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1Politely or patiently restrain an impulse to do something; refrain.with infinitive ‘he modestly forbears to include his own work’‘the boy forbore from touching anything’
refrain, abstain, desist, keep, restrain oneself, stop oneself, hold back, withholdView synonyms
- ‘I have forborne from commenting on the latest media circus about Australia's Governor General because of its sheer absurdity but I suppose I should devote a few words to it.’
- ‘Sidroc's anger now was only a small part of what he bore for Toki, and the reasons he forbore from killing him must be equally deep and old.’
- ‘I forbore to suggest that a farm dog's life spent chained, minimally fed and continually exposed to so many four-letter words that the dogs learnt to spell them was probably not the dogs' idea of heaven, either.’
- ‘I forbore to add that Heather's mother still had two legs when she died in 1989.’
- ‘So, having fastened her window, she forbore to close the shutters, and, propped against the pillows, she lay looking out through the window's casement, entranced by the view, the peace and beauty of that rural summer night.’
- 1.1with object Refrain from doing or using (something)‘Rebecca could not forbear a smile’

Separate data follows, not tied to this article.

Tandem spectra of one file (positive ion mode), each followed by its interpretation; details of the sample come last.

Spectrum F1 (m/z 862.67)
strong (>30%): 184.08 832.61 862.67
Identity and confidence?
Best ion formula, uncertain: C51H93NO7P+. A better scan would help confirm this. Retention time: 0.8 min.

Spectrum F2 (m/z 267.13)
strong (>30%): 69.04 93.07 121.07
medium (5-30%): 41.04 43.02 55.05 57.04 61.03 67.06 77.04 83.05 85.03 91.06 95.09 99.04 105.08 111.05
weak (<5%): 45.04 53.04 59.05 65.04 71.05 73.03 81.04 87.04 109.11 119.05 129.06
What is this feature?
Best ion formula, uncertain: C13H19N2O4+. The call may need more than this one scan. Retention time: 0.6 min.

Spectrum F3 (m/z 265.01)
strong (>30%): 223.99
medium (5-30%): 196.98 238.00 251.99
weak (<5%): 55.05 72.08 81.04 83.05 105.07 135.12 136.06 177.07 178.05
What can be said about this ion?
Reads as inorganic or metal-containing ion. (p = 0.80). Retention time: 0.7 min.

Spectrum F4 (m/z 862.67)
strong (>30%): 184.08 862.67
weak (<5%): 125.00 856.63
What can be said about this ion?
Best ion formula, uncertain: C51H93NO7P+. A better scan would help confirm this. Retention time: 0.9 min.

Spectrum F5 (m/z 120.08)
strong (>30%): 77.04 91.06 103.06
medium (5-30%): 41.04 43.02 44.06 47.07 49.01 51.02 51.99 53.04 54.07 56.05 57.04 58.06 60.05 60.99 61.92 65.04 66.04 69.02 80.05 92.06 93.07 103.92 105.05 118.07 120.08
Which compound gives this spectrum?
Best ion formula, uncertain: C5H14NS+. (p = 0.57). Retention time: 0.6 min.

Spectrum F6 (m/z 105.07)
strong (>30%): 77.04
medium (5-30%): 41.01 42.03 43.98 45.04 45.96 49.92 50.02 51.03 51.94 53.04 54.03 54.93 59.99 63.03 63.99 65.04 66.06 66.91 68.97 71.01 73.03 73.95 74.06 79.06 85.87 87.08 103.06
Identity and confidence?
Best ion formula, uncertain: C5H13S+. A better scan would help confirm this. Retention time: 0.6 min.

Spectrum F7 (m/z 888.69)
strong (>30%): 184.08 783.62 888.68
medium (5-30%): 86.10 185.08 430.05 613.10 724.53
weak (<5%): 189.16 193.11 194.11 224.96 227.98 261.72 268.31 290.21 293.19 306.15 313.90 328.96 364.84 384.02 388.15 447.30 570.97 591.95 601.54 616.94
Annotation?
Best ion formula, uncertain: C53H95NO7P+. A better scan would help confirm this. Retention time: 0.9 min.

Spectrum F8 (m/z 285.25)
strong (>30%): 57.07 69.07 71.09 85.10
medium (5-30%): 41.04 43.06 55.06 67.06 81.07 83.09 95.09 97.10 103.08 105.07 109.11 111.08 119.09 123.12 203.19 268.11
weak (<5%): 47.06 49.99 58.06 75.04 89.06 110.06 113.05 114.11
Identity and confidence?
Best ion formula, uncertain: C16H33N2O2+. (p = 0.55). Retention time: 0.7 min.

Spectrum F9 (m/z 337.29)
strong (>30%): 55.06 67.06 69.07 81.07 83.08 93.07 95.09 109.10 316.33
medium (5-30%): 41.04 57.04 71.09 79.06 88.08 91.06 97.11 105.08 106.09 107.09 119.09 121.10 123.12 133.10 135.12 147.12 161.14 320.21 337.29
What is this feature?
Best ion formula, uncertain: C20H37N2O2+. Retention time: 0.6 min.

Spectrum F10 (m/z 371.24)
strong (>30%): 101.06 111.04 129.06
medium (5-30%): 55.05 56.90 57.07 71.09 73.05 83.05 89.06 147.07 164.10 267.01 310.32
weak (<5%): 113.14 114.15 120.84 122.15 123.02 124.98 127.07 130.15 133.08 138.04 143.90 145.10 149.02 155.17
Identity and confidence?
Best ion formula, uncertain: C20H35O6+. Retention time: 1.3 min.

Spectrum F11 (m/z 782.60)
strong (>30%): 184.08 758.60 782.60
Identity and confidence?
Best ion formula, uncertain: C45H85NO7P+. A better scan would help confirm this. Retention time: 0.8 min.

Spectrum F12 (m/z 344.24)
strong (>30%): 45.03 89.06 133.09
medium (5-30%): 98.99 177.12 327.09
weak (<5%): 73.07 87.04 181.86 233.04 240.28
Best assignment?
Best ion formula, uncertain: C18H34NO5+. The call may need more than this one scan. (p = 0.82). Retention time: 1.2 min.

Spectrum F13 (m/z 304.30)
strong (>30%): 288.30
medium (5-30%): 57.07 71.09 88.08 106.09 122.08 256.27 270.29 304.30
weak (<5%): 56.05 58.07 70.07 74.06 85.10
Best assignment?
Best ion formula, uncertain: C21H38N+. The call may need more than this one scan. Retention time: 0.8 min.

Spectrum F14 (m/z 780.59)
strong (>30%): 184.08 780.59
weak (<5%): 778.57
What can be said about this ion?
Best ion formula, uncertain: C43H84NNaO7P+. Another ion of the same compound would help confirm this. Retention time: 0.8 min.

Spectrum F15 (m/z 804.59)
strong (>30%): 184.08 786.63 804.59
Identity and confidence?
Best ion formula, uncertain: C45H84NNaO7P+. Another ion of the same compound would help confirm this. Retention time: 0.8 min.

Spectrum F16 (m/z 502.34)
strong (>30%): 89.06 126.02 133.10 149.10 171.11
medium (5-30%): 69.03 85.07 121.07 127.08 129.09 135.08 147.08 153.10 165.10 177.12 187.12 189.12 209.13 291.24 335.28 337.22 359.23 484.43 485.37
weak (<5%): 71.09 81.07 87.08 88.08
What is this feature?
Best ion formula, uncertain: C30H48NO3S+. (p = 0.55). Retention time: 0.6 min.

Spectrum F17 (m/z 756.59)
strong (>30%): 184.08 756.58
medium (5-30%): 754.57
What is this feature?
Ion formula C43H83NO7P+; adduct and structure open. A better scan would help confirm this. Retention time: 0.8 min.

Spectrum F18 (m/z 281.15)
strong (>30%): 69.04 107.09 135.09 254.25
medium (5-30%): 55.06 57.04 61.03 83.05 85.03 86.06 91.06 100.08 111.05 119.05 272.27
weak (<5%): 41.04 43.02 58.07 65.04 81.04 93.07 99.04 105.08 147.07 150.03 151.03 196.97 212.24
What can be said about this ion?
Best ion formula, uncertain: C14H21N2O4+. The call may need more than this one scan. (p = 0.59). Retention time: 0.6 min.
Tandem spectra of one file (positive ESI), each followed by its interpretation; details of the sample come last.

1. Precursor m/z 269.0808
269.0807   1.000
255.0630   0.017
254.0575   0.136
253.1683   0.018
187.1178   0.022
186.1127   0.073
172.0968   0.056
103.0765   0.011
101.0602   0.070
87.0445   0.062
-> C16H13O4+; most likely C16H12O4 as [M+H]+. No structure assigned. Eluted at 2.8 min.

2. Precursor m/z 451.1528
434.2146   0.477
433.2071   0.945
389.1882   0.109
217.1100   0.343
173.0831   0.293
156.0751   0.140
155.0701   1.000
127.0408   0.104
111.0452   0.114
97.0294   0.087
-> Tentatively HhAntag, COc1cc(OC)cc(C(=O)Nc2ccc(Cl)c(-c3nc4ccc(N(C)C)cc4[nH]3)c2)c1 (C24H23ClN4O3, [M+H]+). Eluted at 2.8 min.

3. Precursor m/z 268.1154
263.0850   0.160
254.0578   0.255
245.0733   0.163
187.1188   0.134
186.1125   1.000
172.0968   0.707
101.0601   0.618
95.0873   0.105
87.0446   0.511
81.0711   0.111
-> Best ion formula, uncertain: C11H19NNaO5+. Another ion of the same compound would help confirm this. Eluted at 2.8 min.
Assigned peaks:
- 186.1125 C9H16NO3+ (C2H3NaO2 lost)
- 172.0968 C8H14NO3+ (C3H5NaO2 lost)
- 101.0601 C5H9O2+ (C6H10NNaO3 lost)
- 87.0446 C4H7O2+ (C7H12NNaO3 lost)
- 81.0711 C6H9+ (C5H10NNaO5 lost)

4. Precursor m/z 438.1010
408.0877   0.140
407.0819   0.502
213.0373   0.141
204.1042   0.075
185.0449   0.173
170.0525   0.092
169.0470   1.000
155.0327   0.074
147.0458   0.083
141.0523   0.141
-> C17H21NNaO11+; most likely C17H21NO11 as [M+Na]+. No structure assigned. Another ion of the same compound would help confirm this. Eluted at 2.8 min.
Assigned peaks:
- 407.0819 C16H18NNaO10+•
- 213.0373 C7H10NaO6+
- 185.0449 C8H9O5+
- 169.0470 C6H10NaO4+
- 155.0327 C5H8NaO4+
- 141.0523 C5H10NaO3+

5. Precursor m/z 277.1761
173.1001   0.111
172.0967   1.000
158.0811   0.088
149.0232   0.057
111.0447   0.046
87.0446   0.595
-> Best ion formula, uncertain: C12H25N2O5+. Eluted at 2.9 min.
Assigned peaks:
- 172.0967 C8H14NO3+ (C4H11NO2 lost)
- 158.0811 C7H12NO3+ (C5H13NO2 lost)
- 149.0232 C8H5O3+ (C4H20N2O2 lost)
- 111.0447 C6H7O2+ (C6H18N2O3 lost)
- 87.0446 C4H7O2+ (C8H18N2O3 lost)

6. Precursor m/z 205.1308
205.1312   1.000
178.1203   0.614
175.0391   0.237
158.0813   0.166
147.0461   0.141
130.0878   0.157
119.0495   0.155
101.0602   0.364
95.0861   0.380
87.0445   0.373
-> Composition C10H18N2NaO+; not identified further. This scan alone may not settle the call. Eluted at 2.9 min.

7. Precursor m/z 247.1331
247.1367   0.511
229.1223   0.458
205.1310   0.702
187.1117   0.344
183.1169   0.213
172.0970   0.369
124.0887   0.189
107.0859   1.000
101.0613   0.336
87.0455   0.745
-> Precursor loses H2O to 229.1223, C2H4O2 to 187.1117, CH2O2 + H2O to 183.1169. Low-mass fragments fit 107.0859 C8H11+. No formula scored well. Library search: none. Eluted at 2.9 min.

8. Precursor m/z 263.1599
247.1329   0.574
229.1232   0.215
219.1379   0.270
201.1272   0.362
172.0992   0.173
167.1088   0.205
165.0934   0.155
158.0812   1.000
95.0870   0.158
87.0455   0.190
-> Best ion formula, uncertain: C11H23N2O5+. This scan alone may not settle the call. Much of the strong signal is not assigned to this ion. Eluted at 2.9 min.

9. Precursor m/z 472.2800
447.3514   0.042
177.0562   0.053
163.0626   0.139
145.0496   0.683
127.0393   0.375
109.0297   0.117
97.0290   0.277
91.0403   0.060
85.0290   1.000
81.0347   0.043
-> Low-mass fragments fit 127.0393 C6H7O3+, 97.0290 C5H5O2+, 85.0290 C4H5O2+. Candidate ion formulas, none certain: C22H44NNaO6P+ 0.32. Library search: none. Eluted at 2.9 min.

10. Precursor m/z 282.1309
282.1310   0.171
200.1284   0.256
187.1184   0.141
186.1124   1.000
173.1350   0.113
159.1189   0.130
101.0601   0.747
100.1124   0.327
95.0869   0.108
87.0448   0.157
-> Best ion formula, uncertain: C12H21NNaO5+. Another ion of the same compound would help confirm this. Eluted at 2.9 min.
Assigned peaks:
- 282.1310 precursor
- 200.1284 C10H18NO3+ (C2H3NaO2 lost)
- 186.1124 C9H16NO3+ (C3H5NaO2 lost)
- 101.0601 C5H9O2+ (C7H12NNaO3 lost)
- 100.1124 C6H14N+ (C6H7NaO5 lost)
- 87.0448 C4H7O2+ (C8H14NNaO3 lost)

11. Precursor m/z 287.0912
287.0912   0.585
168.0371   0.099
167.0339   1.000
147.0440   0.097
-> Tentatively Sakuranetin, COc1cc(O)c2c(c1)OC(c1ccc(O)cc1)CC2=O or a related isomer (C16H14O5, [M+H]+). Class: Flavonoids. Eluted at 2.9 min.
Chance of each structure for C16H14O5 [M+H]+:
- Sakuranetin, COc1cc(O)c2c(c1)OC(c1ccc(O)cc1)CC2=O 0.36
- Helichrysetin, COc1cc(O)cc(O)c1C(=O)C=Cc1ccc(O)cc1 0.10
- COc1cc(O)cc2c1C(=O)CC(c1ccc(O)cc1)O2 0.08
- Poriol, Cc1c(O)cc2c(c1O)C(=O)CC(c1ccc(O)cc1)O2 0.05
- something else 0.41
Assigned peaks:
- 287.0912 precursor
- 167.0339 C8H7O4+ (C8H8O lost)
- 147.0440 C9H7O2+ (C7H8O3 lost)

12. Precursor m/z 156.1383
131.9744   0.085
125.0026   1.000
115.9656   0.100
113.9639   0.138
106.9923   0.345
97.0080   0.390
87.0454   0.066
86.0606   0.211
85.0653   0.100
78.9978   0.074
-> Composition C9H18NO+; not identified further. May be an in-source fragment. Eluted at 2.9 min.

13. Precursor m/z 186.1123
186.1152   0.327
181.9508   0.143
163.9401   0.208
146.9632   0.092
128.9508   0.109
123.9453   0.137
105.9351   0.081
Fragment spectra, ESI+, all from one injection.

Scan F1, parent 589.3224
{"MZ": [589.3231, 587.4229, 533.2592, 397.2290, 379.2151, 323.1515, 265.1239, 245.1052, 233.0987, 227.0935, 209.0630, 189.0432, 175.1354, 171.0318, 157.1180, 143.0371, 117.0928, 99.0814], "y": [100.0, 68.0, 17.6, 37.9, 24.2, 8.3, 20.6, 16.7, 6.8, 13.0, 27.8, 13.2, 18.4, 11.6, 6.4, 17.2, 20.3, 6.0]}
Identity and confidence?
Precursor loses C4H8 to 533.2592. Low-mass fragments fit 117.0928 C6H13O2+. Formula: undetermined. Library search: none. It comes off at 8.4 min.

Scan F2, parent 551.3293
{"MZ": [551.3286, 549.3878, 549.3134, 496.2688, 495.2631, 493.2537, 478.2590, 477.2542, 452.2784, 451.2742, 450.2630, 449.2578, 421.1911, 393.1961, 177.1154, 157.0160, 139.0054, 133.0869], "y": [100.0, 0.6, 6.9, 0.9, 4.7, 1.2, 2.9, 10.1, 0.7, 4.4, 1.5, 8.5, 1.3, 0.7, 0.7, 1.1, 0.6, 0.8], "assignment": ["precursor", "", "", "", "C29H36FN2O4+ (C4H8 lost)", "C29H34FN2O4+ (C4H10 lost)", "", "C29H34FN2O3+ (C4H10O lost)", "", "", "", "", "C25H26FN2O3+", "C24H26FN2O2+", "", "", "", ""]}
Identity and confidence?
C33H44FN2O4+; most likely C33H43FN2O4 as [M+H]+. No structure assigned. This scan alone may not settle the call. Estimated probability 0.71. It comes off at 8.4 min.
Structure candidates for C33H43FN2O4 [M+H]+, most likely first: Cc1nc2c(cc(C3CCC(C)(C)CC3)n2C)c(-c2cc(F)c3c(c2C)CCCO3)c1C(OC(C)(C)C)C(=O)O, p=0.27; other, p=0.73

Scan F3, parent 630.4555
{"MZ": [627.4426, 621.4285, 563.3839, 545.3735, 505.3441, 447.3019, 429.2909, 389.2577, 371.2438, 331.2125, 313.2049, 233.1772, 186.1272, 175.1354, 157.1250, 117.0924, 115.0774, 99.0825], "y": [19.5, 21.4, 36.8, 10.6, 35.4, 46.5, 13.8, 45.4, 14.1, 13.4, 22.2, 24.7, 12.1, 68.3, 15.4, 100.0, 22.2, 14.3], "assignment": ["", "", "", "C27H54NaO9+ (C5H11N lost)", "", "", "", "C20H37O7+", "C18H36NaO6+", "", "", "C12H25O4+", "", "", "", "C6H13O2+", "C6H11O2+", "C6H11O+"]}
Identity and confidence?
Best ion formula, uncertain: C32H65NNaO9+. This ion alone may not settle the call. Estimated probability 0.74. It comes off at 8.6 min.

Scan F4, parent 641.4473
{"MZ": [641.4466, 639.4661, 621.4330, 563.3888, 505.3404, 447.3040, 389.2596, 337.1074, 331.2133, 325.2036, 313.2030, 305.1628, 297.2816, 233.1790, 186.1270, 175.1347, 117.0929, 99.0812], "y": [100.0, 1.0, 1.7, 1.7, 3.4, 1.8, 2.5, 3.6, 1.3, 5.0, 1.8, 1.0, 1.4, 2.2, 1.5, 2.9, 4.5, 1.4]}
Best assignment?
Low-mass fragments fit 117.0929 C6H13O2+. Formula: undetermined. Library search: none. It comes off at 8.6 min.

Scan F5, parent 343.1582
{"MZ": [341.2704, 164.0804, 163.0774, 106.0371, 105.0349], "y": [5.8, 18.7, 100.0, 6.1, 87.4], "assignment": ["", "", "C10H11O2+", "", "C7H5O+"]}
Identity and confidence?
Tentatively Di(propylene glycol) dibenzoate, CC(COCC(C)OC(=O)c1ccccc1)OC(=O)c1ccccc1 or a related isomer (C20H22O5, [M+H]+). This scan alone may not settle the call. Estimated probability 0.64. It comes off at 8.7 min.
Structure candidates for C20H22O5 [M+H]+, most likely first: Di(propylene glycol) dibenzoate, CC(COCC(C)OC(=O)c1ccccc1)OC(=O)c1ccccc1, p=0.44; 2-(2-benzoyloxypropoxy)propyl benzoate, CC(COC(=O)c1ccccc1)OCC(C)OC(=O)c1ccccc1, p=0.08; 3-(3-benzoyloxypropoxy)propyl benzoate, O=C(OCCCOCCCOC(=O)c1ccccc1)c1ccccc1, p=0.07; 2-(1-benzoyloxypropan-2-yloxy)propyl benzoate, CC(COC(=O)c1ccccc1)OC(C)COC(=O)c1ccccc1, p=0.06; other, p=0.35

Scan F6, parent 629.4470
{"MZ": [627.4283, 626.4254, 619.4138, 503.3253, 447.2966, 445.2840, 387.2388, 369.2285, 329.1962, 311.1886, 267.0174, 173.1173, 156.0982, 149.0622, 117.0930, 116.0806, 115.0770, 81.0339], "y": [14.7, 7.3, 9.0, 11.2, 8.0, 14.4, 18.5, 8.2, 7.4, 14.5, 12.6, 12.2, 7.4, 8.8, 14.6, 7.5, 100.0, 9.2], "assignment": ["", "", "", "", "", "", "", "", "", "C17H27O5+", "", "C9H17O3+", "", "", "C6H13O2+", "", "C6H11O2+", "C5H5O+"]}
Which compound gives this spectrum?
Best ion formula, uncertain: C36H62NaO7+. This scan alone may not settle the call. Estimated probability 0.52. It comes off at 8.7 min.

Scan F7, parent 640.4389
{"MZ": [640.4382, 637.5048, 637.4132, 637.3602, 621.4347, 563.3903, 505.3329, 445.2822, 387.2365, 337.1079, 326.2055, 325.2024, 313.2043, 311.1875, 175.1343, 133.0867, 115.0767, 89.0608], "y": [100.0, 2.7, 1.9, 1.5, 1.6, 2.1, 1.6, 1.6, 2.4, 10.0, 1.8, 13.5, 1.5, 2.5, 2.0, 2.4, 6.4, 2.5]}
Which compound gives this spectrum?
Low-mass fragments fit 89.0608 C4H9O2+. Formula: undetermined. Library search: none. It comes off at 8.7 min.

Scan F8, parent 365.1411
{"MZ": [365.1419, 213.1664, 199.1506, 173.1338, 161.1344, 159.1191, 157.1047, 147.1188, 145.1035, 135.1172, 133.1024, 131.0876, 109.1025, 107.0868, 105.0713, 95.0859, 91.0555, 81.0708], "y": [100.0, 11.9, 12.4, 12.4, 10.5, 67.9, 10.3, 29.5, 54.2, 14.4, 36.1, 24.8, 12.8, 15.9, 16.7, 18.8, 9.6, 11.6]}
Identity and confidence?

- ‘I know that for myself it makes no difference whether I do or forbear those actions which are reckoned excellent.’
- ‘Avoid extremes; forbear resenting injuries so much as you think they deserve.’
- ‘Still, I could not forbear asking one more question as he walked away.’
- ‘He had forborne his opportunity to acquire his title directly from the seller with whom he had negotiated for purchase of the farm.’
- ‘I cannot forbear observing the philosophical significance of the fact that Autobiography fails to include a photograph of LeWitt himself.’
Old English forberan (see for-, bear). The original senses were ‘endure, bear with’, hence ‘endure the absence of, do without’, also ‘control oneself’, hence ‘refrain from’( Middle English).
- variant spelling of forebear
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